OAK RIDGE, Tenn. – The skyline in the heart of Oak Ridge National Laboratory (ORNL) is changing again as workers begin to demolish a once world-famous reactor.
The training reactor became world-famous when a photographer first captured a blue glow caused by radiation in the pool above the reactor. That photo appeared on the cover of the October 1951 issue of Scientific American. The facility is now highly deteriorated and contaminated, requiring demolition.
With demolition underway, Oak Ridge is set to accomplish this EM 2023 priority by the end of the year.
“We’re pleased to make headway on the removal of this old reactor facility, which is an EM priority for 2023,” said Nathan Felosi, ORNL portfolio federal project director. “Our progress is helping eliminate hazards and open land for reuse at ORNL.”
The project follows the recent demolition of the Bulk Shielding Reactor, which marked the first removal of a former reactor from ORNL’s central campus area. It was adjacent to the Low Intensity Test Reactor.
Getting to the first bite in demolition of the Low Intensity Test Reactor required nearly five years of planning and deactivation work due to unique conditions associated with the facility.
Employees identified structural concerns associated with the facility that posed significant challenges to standard deactivation and demolition practices.
As workers removed the concrete shield blocks around the reactor, they discovered the slab floor structures were not adequately supported, creating a potentially unstable work environment.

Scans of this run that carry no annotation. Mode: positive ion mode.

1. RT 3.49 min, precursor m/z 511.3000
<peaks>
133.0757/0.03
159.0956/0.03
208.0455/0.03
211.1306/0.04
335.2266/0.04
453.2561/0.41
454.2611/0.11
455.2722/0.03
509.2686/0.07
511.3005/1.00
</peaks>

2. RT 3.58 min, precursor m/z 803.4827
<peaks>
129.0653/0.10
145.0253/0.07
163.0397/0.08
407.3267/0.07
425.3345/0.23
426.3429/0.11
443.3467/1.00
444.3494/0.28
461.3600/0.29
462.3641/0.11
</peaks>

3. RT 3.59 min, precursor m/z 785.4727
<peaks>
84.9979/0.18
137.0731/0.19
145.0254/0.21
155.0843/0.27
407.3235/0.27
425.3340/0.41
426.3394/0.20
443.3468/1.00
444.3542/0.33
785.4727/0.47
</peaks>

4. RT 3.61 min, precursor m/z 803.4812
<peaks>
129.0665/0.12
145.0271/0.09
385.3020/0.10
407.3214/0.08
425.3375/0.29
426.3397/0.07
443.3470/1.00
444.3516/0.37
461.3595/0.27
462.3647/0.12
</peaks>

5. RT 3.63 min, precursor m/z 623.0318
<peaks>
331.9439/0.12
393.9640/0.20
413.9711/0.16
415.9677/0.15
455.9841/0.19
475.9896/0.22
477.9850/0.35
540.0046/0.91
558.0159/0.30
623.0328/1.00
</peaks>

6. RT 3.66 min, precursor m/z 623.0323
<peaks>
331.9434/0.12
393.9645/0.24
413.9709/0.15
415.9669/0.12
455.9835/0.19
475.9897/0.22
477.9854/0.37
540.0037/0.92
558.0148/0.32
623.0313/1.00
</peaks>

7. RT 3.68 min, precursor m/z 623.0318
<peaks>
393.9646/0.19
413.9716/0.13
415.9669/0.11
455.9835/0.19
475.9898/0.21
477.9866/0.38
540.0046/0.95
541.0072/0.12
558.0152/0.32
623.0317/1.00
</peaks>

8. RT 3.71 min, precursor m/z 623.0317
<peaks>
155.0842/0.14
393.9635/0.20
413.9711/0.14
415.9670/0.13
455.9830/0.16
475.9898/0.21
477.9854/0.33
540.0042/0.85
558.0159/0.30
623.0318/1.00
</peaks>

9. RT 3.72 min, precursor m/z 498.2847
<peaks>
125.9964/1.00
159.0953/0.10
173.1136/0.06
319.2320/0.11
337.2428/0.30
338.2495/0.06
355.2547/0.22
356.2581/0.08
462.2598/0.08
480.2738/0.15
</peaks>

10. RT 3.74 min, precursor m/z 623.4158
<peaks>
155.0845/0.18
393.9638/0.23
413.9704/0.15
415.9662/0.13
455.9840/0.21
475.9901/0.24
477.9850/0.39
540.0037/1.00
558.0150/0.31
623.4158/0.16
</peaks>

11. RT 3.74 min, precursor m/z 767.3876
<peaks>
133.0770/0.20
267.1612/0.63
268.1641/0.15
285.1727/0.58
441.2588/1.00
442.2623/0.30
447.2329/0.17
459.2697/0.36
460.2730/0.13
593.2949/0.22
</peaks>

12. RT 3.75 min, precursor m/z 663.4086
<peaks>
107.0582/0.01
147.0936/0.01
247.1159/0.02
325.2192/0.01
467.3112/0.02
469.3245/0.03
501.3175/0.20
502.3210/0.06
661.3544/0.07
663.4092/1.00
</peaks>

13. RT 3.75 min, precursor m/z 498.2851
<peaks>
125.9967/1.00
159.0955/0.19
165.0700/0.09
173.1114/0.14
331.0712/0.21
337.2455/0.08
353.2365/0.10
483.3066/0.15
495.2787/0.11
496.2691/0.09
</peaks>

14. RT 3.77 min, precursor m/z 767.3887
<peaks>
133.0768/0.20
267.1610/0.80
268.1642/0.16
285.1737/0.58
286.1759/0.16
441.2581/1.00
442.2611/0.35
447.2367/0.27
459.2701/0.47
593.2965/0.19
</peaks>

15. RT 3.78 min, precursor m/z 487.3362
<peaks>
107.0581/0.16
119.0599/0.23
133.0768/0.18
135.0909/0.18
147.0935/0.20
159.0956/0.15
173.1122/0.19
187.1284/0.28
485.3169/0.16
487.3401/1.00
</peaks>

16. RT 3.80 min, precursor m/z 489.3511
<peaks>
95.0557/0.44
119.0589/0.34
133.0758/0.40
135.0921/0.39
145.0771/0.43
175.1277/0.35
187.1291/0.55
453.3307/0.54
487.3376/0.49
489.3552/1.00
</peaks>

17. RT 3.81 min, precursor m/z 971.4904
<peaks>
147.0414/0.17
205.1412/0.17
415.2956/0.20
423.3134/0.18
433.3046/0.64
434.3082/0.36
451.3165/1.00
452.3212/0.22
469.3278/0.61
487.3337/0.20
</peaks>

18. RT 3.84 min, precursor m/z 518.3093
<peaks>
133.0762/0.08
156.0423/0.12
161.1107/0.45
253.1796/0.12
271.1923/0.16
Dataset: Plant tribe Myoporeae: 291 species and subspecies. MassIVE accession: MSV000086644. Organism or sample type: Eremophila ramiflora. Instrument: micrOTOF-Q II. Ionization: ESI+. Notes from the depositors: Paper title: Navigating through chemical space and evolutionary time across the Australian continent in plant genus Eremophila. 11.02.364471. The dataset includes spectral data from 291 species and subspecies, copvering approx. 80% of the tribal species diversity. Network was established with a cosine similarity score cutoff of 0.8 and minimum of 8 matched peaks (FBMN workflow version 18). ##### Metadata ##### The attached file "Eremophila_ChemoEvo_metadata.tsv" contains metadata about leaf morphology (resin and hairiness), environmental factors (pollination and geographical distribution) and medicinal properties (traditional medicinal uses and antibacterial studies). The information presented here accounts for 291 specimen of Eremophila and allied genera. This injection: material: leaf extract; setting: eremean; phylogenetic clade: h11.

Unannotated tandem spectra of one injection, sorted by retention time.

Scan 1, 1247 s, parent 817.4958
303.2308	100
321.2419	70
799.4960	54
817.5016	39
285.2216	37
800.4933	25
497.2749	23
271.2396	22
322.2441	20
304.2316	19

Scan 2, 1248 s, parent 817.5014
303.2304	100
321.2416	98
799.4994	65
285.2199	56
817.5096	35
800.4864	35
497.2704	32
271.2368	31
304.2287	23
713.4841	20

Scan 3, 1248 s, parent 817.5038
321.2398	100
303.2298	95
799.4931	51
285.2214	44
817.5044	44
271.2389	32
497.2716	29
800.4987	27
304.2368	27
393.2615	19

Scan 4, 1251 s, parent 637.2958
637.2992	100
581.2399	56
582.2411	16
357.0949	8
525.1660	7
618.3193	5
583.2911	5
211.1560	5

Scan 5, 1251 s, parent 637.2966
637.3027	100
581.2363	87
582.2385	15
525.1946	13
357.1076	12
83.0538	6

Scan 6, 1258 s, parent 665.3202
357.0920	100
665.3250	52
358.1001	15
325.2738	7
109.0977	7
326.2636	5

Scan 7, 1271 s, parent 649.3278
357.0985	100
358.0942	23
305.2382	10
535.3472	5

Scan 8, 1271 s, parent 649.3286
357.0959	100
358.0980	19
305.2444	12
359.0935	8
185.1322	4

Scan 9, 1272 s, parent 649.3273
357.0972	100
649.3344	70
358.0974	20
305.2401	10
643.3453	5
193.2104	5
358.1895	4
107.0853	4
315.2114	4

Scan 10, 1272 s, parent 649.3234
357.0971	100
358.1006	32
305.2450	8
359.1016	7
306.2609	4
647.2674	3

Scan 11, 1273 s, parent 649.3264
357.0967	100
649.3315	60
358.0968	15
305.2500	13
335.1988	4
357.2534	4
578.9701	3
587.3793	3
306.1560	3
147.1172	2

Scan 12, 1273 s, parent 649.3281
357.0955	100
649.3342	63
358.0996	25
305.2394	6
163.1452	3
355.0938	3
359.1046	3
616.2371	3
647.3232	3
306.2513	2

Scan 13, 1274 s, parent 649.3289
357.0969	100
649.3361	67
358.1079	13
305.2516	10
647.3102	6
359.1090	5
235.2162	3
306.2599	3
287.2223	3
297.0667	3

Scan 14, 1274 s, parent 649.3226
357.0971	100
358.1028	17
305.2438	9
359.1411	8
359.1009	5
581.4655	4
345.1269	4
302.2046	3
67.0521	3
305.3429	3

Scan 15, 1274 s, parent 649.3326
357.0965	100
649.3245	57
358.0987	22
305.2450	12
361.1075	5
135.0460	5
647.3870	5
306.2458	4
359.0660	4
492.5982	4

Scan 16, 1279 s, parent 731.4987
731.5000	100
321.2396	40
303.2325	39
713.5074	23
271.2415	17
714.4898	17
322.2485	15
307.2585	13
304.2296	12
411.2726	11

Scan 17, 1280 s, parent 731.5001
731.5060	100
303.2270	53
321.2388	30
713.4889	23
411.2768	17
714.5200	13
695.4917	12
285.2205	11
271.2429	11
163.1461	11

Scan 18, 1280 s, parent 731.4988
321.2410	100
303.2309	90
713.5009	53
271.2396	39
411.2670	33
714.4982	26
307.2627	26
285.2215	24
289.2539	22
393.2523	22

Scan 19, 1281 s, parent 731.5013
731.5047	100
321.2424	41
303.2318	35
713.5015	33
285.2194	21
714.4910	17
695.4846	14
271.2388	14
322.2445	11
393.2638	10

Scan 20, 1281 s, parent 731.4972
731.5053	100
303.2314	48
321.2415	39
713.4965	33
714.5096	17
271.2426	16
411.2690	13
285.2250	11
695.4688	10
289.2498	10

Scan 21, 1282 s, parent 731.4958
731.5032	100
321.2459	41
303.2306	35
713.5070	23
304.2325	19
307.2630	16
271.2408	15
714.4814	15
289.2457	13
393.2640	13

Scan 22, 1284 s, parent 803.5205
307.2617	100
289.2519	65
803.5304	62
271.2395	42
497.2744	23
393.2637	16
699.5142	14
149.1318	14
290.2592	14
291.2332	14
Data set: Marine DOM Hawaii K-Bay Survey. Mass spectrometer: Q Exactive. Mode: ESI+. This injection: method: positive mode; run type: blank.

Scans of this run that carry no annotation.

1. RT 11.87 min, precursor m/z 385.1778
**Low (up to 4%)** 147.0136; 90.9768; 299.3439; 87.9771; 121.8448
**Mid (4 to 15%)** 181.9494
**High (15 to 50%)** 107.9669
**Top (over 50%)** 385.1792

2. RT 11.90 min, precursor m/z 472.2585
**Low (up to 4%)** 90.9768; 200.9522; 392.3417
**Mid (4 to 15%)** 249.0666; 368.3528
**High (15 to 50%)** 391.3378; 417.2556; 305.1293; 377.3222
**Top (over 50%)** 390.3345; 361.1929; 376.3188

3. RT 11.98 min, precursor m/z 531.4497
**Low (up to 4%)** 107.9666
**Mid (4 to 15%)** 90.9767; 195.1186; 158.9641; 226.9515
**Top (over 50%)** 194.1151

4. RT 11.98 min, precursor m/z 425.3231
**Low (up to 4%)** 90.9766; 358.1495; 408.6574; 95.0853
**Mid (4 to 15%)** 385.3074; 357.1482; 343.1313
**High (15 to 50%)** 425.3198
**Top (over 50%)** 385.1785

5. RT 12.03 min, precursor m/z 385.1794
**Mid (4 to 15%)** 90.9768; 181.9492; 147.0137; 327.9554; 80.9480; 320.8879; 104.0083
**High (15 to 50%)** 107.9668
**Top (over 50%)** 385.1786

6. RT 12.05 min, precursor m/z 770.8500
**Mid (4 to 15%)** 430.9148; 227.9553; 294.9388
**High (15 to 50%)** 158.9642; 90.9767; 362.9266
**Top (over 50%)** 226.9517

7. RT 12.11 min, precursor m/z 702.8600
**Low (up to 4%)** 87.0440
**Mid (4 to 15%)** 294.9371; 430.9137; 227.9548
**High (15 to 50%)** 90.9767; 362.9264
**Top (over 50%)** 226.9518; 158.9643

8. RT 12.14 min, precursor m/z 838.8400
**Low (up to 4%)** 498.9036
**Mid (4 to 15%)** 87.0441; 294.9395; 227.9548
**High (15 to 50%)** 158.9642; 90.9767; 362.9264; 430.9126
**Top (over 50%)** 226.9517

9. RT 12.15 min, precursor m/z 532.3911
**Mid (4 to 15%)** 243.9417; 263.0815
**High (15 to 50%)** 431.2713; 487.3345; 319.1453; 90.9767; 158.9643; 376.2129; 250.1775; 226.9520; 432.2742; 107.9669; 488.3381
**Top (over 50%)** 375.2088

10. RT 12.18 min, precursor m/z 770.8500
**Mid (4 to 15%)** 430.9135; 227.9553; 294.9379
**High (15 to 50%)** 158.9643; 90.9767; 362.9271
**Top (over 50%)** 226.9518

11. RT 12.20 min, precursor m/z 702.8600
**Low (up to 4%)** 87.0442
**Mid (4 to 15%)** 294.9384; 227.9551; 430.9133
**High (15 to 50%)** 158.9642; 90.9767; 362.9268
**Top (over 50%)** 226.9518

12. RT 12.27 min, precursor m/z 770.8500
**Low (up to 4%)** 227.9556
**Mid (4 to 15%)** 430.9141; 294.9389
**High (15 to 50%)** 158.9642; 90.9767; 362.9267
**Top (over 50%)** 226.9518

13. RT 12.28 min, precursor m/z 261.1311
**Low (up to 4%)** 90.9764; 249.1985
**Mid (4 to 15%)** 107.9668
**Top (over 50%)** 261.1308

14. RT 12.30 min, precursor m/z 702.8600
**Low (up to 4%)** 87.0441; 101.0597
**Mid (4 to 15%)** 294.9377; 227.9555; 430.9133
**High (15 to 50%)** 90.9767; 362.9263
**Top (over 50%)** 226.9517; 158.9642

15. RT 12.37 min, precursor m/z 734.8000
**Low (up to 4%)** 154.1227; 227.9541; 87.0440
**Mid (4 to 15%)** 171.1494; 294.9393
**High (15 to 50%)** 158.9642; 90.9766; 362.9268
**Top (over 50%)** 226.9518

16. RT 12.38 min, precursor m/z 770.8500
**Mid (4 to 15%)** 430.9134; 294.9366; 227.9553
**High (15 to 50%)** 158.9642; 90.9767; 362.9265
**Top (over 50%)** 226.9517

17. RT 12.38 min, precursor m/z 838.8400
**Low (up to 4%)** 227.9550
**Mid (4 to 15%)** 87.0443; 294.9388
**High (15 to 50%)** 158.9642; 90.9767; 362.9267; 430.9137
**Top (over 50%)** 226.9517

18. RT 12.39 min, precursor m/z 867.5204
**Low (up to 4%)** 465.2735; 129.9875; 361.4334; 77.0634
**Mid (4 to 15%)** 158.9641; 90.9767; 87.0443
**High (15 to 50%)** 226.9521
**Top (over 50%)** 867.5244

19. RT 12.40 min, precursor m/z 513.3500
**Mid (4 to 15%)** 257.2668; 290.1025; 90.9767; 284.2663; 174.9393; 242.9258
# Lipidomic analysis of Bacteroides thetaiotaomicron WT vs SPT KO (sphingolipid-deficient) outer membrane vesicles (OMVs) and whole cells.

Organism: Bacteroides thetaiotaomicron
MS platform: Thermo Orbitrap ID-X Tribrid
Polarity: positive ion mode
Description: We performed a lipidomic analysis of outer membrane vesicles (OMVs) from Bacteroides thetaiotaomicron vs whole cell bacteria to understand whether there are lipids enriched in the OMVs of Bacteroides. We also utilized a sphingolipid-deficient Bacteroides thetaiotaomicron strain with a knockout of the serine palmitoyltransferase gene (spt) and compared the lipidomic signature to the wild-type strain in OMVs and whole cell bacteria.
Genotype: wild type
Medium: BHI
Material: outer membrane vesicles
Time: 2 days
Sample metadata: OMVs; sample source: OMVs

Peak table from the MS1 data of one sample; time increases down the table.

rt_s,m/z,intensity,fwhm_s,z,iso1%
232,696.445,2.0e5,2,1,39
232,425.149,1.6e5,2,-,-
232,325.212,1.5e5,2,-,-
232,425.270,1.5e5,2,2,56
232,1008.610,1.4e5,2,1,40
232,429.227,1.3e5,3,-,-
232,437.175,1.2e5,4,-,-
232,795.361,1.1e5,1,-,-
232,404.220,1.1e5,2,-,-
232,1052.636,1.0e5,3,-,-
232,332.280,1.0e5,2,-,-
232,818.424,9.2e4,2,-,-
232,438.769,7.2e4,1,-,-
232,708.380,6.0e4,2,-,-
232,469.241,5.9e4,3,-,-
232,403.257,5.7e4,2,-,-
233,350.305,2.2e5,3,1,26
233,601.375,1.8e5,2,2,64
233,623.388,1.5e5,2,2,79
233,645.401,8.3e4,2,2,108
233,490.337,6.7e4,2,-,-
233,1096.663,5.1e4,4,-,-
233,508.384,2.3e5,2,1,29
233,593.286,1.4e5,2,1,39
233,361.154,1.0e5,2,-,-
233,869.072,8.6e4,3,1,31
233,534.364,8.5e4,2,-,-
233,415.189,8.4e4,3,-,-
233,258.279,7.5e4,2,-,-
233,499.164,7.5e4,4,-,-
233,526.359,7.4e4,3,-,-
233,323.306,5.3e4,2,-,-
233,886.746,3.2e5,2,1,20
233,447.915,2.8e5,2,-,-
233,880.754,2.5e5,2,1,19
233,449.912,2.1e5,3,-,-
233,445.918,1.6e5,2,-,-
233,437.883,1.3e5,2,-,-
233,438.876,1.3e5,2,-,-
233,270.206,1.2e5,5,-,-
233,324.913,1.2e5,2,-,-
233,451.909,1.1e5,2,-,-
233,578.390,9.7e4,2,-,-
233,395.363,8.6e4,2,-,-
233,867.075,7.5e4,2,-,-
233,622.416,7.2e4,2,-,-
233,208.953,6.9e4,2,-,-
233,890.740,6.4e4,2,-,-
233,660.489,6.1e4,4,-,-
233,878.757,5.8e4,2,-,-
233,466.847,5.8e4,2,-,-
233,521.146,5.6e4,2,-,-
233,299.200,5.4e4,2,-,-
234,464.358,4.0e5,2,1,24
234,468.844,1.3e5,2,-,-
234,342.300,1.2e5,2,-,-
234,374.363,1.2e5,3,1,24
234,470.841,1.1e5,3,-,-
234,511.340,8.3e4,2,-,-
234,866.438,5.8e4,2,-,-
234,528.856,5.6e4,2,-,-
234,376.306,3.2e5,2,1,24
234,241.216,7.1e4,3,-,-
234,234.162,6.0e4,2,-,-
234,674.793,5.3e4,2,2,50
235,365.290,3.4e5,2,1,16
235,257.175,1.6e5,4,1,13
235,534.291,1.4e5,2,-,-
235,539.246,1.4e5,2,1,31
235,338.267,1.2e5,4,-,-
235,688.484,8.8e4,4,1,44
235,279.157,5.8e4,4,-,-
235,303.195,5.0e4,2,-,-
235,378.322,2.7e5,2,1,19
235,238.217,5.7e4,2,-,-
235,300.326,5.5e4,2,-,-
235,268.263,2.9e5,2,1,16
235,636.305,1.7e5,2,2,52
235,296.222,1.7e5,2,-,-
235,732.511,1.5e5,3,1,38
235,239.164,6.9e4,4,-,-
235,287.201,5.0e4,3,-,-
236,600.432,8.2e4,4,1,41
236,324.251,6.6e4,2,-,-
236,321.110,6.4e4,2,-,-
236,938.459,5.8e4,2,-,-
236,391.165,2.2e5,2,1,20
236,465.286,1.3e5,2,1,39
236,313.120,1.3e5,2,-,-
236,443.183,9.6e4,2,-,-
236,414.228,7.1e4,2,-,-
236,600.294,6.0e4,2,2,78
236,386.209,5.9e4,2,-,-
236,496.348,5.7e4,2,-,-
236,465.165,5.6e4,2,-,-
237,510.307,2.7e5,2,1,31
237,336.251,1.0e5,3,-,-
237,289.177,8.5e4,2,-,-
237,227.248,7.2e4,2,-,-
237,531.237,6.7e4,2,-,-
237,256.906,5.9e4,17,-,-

“Great kudos to our workers in the field for discovering the structural concerns, pausing the work, and bringing it to the attention of our management team and engineers, allowing the project to remain safe,” said Dan Macias, ORNL site integration and cleanup manager.
Additional factors complicated the cleanup process. In some cases, the facility’s original drawings did not include all necessary information to help inform workers as they perform characterization, a process that determines the types and levels of contamination in and around a facility to support work planning, worker safety and waste management. Nonetheless, they used high-tech equipment to detect radiological material that had not been previously documented in some areas of the facility.
Crews are currently taking down ancillary facilities. The goal is to demolish all structures surrounding the reactor, remove and sample additional shield blocks to support waste disposal and tear down and package the reactor for transport and disposal.
This work continues through the spring and summer with completion set for later this year.
Though the Low Intensity Testing Reactor is not one of the largest reactor sites, it played a critical role in training.
Built as a mock-up of the Materials Test Reactor that was being constructed at the Idaho National Laboratory, the Oak Ridge training reactor operated from 1951 to 1968.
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